Help Crow Creek: Multicultural Humanitarian Day at Fort Thompson Sept. 30, 2007 – Public donations are still needed to help all low income residents
Multicultural Humanitarian Day project to provide healthcare, clothes, toys, books, bikes for Crow Creek
Sioux Tribe thanks to Islamic Relief, Minnesota motorcycle group, other non-profits, and public support
(Fort Thompson, South Dakota) – Clothes, medical care, books, bikes and toys will be provided for members of the Crow Creek Sioux Tribe and any other low-income Fort Thompson area residents that attend the Islamic Relief Humanitarian Day project – a multicultural event that brings together diverse groups for an important cause on the country’s poorest American Indian Reservation oft compared to a Third World country.
Donations of all kinds are still needed for the September 30, 2007 Humanitarian Day at Fort Thompson that will be held from 2 p.m. to 8 p.m. at the pow-wow grounds on the banks of the Missouri River.
Humanitarian Day at Fort Thompson will include a wide range of free medical care and the items to be given away include books, a large selection of clothing, toys, bicycles and hygiene kits.
The Native American and Islamic cultures have come together to help Fort Thompson area residents, who like many at Lakota/Dakota reservations are faced with severe poverty, unemployment and many other social issues.
Event organizers hope people of goodwill will view donating as a “moral obligation” because of the often overlooked but highly documented social crisis on South Dakota Native American reservations.
“Everyone should be conscience of the need for the people in our society to be able to obtain basic services,” said Anisah David, coordinator of Humanitarian Day at Fort Thompson. “I believe this is a moral obligation.”
David said she believes it is “immoral for a society as ours – with its status in the world – to be ignoring the plight of the indigenous people of this country.”
Often compared to Haiti, Crow Creek is the poorest American Indian reservation in America and suffers from 80-90 percent unemployment, serious medical issues including a high incidence of diabetes, and substandard overcrowded housing.
The U.S. government has yet to provide emergency funds to repair the high school that was damaged by fire, leaving students education two years behind public schools. Many residents have to walk great distances because few have vehicles and there is no public transportation.
Spread over 400 square miles in Hughes, Hyde and Buffalo counties, the reservation has Third World water problems despite two major reservoirs on the Missouri River that cover 35 square miles. The dams are operated by the U.S. Army Corps of Engineers.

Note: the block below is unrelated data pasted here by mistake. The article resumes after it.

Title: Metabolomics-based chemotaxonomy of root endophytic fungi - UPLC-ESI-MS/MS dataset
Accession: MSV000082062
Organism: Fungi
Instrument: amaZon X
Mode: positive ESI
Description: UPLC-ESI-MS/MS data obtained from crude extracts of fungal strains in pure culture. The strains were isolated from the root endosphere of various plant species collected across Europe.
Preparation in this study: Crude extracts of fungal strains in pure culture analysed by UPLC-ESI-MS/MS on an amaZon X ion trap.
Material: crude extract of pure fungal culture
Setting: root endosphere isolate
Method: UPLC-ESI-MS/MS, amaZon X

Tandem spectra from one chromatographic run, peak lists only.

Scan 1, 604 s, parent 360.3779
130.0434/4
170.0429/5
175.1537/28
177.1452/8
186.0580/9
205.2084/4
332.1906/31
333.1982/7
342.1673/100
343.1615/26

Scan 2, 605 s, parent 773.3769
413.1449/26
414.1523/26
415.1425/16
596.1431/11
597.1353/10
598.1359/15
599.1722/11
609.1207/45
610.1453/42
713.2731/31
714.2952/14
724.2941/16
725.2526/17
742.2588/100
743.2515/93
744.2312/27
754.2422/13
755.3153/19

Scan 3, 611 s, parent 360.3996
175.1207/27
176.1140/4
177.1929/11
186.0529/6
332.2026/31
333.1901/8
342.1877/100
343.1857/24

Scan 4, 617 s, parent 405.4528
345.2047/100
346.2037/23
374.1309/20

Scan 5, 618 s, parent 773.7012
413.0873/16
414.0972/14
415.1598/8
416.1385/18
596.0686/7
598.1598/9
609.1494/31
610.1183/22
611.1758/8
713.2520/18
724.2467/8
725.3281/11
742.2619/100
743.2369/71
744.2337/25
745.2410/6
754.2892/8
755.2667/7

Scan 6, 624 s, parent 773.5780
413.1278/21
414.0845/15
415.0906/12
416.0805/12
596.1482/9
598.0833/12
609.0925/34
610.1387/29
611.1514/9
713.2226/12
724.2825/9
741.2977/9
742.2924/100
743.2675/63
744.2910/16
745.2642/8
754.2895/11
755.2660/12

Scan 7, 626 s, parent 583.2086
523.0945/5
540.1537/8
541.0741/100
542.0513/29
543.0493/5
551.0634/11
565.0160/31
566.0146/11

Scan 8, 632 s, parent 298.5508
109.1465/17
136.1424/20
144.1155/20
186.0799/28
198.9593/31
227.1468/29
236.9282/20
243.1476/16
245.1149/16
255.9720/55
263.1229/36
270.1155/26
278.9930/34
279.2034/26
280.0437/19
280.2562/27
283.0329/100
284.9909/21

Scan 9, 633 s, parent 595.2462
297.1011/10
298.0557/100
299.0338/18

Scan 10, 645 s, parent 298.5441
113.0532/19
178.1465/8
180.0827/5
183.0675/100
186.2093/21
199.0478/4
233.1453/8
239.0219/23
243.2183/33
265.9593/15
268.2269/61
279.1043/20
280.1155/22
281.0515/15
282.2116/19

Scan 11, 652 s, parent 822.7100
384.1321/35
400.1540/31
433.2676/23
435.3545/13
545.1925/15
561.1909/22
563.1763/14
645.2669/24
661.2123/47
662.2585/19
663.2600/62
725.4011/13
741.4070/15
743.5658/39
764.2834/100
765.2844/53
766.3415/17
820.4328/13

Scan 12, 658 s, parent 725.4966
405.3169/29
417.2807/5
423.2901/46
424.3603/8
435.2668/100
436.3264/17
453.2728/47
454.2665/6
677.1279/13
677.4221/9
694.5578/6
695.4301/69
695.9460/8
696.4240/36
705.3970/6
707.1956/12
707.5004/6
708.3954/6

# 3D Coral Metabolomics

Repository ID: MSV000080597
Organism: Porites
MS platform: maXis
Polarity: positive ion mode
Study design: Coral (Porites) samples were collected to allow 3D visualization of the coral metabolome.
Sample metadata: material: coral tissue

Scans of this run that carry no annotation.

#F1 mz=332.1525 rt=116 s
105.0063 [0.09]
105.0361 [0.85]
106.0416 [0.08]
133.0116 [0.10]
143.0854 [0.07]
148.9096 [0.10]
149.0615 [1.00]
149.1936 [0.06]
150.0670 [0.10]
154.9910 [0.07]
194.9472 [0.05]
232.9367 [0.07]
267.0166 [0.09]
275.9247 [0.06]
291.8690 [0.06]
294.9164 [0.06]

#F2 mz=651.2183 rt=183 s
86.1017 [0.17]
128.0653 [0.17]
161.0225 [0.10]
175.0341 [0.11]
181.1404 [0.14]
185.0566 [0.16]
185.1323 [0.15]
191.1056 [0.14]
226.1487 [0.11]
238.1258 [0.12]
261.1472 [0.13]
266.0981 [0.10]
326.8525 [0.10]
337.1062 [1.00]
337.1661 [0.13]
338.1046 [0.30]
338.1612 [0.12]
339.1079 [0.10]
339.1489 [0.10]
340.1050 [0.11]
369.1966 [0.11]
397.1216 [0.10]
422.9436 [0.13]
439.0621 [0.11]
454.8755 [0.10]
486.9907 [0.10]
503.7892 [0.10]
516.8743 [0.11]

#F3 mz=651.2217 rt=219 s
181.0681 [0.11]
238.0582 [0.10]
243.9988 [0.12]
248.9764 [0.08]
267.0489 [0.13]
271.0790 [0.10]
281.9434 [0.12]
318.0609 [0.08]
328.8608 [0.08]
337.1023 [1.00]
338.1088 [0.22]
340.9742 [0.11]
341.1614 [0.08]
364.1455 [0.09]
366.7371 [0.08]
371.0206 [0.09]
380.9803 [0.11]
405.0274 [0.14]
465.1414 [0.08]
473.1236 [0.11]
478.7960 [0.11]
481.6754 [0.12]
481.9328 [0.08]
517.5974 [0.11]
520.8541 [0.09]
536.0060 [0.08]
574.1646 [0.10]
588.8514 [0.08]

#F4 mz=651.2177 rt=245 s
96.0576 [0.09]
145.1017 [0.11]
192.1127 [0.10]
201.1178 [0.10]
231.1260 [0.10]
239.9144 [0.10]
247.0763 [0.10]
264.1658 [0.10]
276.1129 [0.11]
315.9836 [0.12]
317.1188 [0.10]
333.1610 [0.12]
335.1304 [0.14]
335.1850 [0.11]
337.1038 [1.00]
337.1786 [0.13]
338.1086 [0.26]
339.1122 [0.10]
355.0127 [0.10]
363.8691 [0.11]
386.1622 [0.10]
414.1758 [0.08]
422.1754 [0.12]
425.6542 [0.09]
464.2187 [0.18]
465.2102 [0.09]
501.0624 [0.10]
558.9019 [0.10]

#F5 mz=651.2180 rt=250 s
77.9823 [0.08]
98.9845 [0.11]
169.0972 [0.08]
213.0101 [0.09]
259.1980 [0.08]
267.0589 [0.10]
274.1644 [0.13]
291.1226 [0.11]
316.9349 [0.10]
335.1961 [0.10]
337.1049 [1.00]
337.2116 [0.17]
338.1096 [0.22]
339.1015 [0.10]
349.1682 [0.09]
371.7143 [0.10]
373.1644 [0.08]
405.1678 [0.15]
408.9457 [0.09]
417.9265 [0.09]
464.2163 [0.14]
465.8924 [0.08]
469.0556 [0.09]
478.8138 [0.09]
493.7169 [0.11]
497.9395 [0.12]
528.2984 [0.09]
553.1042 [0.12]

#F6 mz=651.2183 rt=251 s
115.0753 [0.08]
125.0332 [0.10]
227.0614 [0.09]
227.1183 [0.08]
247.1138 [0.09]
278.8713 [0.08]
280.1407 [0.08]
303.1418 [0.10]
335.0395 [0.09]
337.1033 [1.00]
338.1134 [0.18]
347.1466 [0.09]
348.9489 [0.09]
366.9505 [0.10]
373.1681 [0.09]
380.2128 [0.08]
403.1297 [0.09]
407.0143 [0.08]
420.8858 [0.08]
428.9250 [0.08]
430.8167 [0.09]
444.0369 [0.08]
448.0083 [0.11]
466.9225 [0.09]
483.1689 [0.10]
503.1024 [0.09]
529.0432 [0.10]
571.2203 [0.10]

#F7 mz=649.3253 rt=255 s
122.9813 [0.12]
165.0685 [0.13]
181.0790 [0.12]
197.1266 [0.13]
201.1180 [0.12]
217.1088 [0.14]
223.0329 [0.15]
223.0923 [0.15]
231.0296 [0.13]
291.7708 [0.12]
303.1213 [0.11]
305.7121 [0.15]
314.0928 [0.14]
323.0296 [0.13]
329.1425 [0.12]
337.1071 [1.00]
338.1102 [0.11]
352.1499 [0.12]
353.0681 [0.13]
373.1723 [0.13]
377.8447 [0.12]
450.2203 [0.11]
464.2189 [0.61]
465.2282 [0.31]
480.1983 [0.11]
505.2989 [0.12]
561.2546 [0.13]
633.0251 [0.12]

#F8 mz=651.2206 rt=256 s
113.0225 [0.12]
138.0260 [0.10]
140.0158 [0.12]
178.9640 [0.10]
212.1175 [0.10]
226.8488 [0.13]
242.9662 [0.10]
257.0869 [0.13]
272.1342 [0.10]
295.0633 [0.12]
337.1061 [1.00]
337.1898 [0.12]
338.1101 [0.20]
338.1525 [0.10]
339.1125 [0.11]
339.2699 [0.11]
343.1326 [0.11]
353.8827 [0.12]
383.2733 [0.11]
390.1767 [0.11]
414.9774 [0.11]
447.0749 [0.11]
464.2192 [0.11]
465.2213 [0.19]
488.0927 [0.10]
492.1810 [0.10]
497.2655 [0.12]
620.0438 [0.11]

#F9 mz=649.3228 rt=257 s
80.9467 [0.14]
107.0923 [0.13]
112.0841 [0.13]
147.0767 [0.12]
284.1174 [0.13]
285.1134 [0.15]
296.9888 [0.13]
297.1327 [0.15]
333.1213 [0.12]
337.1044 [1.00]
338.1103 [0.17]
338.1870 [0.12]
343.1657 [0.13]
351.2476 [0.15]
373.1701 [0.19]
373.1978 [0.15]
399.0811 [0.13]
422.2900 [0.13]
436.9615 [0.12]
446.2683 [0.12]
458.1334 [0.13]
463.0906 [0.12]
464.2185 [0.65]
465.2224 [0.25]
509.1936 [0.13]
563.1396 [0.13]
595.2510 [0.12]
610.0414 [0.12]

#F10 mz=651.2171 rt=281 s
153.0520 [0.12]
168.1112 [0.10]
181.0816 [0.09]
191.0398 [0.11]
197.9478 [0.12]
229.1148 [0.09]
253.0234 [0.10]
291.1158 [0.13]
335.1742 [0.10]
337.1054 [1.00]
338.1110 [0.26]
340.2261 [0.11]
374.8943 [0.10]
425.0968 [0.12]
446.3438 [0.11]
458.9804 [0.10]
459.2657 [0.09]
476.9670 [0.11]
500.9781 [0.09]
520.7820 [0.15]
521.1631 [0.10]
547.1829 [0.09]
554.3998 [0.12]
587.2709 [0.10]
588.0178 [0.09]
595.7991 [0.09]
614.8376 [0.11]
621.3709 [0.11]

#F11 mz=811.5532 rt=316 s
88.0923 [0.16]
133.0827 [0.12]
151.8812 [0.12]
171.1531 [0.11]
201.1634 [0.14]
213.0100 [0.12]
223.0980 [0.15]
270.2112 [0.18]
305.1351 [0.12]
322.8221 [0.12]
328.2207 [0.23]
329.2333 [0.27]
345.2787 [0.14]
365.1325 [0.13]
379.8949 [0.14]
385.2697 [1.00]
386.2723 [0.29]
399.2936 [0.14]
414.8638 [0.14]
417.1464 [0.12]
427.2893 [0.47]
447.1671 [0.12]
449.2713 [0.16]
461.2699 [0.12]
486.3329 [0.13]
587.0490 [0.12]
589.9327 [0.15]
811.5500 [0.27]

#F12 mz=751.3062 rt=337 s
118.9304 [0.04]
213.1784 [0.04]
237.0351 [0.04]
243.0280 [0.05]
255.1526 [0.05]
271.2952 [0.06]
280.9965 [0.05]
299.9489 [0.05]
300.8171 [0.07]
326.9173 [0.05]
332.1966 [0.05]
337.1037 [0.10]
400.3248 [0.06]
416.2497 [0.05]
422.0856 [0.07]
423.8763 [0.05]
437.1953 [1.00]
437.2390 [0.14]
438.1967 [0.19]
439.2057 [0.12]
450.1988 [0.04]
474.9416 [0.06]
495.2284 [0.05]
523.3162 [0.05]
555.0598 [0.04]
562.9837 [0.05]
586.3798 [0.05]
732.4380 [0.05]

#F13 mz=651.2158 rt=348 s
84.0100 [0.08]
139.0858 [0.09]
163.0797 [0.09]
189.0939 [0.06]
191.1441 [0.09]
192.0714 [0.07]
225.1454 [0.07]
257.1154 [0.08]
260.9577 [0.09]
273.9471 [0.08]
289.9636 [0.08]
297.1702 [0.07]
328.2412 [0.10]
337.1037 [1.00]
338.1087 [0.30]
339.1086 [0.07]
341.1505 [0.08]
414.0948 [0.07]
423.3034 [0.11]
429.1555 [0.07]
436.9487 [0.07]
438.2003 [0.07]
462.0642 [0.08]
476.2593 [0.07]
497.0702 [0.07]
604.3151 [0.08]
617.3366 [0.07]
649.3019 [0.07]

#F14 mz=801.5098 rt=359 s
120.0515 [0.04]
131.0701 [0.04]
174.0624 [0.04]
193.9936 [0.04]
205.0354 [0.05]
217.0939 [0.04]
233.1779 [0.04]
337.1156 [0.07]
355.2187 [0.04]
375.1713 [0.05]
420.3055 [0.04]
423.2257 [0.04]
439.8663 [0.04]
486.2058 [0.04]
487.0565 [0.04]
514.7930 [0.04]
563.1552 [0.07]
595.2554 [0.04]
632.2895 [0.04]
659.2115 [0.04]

The poor water quality is due to shallow groundwater and because federal contractors placed septic systems within a few feet of wells. Surface water is often contaminated with bacteria and undesirable minerals. Many residents get sick drinking the water because they can’t afford bottle water or expensive filtration systems.
“In the future, we would like to help change the For Thompson area water problems by recruiting organizations to sponsor the installation of water purification systems in the homes,” David said.
Items in short supply on the reservation include children’s clothing, shoes, diapers, underwear, socks, winter clothing and personal hygiene items.
Terry Alex, founder of the Crow Creek Longriders, said Humanitarian Day “will pass on hope to these people at Crow Creek show these young people that we care.”
The Crow Creek Longriders champion Native American and other causes to create awareness to the plight of the tribe from current suffering to it early years of the hanging of 38 American Indians, countless beatings, rape and murder at the racist hands of U.S. troops in 1863 during the forced removal from Minnesota.
The Minneapolis motorcycle group holds an annual five-state memorial ride each June to honor those who died or suffered during the forced exile that included sending about 1,300 Native Americans to Crow Creek in cattle cars and riverboats.
Saying Crow Creek residents endure “crushing poverty” every day, Alex said “it’s just not right that our people are suffering like that – being the poorest of the poor.
The Crow Creek reservation has ninety-percent unemployment because residents have “no way of sustaining self employment” and where new businesses are rare because of “logistics and location – sixty miles off the interstate in the middle of prairie country,” said Alex, a member of the Dakota tribe and welding foreman in Minneapolis shop that makes small bridges.
The forced exile is a footnote in schoolbooks because “it’s a dark chapter in history,” said Alex, a grandfather with three grown children in their 20s.
Alex said the motorcycle ride and Humanitarian Day remind people that Crow Creek residents “haven’t disappeared off the earth – it was the original intention to make these people vanish yet these people survived – they are still here today.
Founded in 2000 by the ILM Foundation in California, Humanitarian Day was turned to a nationwide event in 2005 by Islamic Relief USA. Thousands of volunteers observe Ramadan by organizing events in the poorest areas of 20 American cities.
Islamic Relief USA, in partnership with Islamic Relief UK, provides relief and development services in 36 countries. This is the third year of the Humanitarian Day national effort to bring attention to the critical issues of homelessness, poverty and hunger within the United States.
During the third weekend in Ramadan – September 29 and 30 – the event is held in 20 U.S. cities involving 5,000 volunteers and serving 25,000 people.